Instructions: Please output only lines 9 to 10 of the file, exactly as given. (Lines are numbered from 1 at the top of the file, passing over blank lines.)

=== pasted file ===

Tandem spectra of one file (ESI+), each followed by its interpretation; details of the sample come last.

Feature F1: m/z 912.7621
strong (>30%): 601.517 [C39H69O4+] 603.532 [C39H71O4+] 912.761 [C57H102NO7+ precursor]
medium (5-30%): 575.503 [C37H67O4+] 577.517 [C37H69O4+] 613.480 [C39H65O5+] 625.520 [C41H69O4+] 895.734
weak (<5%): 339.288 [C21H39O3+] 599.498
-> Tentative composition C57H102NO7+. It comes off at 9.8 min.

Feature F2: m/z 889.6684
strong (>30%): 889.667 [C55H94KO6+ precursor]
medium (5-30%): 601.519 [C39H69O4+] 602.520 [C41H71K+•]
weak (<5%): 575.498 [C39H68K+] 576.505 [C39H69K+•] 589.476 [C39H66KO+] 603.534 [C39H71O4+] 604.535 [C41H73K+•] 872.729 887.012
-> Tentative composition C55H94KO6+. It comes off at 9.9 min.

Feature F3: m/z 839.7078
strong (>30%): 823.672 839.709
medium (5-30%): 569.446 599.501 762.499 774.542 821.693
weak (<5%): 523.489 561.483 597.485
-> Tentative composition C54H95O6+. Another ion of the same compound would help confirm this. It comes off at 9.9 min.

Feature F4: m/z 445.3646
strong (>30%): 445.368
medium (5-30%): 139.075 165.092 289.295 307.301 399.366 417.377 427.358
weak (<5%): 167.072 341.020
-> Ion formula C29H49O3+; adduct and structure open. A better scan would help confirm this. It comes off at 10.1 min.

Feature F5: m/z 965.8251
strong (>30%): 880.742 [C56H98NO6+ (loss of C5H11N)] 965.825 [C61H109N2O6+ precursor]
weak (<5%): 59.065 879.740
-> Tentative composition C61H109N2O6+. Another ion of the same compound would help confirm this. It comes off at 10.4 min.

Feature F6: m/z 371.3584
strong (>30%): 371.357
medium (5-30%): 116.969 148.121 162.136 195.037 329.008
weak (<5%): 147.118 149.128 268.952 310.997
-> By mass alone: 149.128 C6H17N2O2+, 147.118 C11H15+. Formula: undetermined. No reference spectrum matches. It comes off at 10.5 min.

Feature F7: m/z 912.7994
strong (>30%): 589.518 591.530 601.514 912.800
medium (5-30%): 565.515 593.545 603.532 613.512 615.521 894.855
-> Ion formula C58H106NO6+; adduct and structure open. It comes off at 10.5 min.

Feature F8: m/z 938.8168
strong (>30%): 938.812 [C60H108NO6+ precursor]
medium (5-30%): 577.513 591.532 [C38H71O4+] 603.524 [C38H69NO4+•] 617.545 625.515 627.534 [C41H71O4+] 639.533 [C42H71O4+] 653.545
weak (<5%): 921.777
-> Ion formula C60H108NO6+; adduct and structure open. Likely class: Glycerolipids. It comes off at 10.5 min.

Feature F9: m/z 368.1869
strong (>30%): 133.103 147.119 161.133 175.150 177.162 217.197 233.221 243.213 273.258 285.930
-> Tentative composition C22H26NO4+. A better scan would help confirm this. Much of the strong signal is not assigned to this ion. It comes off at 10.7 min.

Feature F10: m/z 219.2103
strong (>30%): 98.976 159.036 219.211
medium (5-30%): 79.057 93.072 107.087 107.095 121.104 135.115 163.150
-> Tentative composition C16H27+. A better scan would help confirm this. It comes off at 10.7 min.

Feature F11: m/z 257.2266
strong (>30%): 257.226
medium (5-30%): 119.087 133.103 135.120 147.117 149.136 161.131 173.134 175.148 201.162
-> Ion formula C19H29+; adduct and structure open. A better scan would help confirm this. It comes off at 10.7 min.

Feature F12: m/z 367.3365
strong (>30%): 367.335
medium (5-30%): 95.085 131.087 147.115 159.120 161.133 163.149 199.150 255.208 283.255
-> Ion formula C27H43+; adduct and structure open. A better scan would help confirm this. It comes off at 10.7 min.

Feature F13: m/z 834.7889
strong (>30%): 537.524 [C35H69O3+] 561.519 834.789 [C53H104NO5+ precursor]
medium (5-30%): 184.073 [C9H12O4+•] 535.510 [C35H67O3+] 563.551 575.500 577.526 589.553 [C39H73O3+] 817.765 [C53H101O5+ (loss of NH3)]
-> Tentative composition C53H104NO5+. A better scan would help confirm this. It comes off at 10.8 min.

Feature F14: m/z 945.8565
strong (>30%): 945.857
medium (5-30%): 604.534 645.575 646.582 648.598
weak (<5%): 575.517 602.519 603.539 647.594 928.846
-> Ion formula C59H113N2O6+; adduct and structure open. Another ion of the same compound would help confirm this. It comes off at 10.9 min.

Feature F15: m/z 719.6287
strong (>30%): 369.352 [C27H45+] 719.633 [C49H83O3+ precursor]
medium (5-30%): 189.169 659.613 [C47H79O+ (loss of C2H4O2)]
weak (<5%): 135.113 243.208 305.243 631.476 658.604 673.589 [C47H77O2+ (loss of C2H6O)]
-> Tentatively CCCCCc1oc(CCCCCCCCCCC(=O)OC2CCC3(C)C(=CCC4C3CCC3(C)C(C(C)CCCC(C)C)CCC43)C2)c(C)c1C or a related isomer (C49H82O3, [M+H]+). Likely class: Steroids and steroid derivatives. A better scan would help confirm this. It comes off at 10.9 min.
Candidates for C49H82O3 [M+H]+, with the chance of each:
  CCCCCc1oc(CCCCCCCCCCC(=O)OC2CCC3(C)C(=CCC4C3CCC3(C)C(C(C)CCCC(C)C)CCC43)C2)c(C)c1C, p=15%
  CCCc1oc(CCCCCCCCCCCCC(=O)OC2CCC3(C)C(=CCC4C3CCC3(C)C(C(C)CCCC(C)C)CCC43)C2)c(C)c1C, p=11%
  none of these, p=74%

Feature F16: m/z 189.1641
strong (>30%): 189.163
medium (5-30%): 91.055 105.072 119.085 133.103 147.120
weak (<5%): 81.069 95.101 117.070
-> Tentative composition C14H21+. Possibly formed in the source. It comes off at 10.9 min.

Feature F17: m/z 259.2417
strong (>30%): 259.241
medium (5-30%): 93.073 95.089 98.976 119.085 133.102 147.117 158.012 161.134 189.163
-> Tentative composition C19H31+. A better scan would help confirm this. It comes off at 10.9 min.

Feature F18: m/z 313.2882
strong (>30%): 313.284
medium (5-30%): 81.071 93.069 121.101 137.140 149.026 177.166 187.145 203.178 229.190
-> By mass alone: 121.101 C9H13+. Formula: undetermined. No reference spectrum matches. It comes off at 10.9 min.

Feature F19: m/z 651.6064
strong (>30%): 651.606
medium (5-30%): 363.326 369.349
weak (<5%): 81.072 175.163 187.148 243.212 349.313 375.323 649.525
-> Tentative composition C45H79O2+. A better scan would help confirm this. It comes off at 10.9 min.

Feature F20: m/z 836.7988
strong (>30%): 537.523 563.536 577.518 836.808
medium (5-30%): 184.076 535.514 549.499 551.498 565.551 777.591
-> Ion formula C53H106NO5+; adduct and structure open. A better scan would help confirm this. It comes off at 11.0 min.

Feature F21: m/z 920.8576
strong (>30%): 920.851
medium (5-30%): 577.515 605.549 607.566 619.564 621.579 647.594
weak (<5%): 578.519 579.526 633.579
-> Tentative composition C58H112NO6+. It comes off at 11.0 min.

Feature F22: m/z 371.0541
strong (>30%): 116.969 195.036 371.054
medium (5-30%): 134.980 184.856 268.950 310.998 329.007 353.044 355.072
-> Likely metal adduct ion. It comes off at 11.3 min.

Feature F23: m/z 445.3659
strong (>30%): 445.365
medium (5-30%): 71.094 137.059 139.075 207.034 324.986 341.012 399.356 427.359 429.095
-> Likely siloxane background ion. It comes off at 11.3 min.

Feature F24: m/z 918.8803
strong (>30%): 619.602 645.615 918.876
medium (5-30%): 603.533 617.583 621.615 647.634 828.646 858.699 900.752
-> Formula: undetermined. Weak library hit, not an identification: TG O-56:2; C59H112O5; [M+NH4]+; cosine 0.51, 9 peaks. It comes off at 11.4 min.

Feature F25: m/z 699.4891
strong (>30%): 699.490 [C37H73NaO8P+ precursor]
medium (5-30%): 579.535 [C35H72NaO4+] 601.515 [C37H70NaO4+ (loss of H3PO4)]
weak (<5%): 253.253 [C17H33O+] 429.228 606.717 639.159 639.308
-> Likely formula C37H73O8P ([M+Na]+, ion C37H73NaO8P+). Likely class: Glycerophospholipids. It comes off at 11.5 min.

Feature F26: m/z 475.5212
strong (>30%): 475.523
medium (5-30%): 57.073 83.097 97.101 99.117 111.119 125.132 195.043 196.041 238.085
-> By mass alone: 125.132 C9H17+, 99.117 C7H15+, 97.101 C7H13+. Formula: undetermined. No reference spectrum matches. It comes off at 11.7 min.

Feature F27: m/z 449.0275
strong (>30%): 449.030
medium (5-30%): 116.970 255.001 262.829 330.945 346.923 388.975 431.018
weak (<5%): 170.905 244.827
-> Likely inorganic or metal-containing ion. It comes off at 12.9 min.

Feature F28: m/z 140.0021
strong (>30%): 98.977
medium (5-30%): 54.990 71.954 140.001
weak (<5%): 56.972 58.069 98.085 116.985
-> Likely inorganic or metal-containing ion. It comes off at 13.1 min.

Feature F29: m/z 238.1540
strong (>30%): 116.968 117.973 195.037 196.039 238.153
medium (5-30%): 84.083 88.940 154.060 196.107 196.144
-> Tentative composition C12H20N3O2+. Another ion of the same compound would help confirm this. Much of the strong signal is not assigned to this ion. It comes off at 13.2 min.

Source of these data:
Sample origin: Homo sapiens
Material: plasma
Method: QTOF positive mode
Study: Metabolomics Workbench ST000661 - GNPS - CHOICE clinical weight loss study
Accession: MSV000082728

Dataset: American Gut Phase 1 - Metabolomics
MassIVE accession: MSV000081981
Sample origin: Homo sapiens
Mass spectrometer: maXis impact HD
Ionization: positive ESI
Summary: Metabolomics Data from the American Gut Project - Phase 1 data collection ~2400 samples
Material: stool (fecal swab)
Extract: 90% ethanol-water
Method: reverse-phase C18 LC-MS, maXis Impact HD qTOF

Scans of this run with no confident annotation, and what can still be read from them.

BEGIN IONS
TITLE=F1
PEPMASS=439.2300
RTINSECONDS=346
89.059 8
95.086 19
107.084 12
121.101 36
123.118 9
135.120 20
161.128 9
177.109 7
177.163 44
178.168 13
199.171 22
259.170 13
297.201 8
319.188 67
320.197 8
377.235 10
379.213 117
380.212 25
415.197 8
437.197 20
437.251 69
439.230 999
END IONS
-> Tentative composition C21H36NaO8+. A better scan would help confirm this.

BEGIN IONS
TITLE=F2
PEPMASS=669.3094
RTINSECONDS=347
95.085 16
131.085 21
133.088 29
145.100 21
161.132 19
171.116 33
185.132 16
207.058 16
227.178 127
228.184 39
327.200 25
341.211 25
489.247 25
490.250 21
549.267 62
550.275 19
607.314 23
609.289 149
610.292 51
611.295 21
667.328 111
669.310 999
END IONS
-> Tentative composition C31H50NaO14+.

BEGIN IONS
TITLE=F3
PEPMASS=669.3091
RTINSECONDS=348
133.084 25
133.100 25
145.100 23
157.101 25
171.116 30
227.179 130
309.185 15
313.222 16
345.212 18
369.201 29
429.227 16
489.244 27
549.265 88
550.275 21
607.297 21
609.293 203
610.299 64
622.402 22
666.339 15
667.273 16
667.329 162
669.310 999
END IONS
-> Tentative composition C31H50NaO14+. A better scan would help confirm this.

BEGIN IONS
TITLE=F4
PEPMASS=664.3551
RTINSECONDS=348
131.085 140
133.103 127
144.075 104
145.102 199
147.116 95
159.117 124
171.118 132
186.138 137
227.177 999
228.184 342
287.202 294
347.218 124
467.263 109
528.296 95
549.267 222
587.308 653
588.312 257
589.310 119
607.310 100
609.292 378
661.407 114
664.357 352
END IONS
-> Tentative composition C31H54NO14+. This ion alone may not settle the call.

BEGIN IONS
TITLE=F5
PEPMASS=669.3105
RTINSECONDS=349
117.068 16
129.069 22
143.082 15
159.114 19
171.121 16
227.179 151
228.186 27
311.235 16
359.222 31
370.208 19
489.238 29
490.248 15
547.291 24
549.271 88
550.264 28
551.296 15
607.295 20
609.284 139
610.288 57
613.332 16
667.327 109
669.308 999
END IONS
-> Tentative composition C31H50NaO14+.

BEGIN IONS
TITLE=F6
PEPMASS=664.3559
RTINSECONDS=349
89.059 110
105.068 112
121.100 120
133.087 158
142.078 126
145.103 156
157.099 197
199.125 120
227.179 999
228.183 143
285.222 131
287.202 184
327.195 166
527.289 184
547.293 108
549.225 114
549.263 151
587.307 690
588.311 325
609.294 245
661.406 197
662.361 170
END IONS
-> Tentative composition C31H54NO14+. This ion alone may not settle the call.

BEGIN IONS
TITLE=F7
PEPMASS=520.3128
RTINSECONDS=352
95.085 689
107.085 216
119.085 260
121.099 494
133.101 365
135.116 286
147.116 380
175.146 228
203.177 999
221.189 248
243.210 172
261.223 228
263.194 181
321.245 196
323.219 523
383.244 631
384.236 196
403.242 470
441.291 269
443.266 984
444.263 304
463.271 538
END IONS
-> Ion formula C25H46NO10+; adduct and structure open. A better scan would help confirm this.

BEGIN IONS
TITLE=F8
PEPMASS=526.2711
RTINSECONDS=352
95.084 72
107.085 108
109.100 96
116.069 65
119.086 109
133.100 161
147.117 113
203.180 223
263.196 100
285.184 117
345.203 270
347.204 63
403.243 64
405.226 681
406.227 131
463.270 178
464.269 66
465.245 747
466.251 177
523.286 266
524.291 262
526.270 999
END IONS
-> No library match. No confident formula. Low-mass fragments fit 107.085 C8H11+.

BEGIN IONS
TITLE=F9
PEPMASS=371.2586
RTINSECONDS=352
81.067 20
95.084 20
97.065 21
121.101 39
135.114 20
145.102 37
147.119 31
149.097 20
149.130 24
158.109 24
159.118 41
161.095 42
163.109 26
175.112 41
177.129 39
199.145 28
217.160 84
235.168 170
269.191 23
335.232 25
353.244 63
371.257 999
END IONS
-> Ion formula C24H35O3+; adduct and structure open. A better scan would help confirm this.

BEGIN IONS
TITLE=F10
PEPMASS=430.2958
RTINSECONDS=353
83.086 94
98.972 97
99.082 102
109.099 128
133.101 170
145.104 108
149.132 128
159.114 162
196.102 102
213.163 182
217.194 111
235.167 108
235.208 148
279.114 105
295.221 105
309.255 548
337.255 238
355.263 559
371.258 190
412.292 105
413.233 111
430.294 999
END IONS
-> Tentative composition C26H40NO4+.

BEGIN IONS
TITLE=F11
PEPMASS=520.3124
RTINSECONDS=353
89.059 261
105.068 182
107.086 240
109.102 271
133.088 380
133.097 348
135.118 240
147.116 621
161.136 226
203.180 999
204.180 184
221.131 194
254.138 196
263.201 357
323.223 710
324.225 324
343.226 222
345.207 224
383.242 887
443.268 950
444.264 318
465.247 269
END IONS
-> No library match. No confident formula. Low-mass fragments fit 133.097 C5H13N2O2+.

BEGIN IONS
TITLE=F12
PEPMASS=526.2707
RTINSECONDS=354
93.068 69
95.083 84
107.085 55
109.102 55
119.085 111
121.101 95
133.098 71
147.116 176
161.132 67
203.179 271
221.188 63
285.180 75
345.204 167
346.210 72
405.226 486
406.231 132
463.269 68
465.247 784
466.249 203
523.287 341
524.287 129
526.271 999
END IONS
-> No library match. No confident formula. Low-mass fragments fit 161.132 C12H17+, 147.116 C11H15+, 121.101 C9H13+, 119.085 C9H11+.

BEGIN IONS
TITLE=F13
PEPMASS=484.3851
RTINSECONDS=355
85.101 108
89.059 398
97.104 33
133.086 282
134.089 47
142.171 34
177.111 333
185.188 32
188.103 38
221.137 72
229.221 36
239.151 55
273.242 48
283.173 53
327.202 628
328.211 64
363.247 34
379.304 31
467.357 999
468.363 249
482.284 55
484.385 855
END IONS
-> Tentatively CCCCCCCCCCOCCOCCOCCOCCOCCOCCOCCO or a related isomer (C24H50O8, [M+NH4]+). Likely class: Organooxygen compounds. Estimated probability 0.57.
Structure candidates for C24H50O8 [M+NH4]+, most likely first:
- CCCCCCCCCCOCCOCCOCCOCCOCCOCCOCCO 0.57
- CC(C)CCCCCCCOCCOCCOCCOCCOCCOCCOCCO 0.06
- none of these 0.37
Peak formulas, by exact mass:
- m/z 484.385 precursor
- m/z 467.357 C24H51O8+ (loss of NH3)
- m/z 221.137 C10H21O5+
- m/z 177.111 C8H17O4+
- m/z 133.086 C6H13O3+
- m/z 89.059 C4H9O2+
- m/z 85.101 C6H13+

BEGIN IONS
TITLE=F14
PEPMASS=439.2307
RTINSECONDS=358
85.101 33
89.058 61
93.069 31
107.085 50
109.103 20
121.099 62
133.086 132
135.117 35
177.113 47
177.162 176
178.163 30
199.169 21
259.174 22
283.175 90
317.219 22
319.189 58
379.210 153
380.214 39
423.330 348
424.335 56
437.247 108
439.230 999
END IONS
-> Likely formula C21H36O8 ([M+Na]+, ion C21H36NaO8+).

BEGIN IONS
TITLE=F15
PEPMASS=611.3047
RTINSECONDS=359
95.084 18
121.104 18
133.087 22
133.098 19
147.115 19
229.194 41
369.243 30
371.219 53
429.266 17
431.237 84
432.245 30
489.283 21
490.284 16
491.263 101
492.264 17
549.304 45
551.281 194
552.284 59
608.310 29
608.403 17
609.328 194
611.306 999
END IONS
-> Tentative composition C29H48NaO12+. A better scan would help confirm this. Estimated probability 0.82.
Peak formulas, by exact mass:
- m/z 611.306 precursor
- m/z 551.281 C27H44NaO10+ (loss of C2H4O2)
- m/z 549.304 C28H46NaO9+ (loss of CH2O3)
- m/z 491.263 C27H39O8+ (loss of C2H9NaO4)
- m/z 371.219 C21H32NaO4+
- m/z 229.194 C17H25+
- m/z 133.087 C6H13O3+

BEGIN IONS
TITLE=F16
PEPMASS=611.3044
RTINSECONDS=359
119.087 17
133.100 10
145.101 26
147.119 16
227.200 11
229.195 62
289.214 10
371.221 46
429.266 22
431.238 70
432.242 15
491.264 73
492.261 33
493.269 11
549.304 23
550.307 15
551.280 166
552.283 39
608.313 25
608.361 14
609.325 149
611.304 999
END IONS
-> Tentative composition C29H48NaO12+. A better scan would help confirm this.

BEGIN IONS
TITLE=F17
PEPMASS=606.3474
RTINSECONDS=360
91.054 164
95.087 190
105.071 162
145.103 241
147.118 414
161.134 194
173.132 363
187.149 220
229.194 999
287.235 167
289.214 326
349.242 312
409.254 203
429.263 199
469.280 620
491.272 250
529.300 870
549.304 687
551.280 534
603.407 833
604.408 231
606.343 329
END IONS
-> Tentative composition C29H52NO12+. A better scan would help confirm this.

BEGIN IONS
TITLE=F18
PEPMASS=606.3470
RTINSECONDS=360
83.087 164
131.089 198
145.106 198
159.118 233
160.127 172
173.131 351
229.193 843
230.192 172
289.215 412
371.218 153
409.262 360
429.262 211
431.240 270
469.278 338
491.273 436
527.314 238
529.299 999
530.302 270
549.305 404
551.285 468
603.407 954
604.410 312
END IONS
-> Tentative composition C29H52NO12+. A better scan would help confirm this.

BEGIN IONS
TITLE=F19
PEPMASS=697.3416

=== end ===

medium (5-30%): 601.519 [C39H69O4+] 602.520 [C41H71K+•]
weak (<5%): 575.498 [C39H68K+] 576.505 [C39H69K+•] 589.476 [C39H66KO+] 603.534 [C39H71O4+] 604.535 [C41H73K+•] 872.729 887.012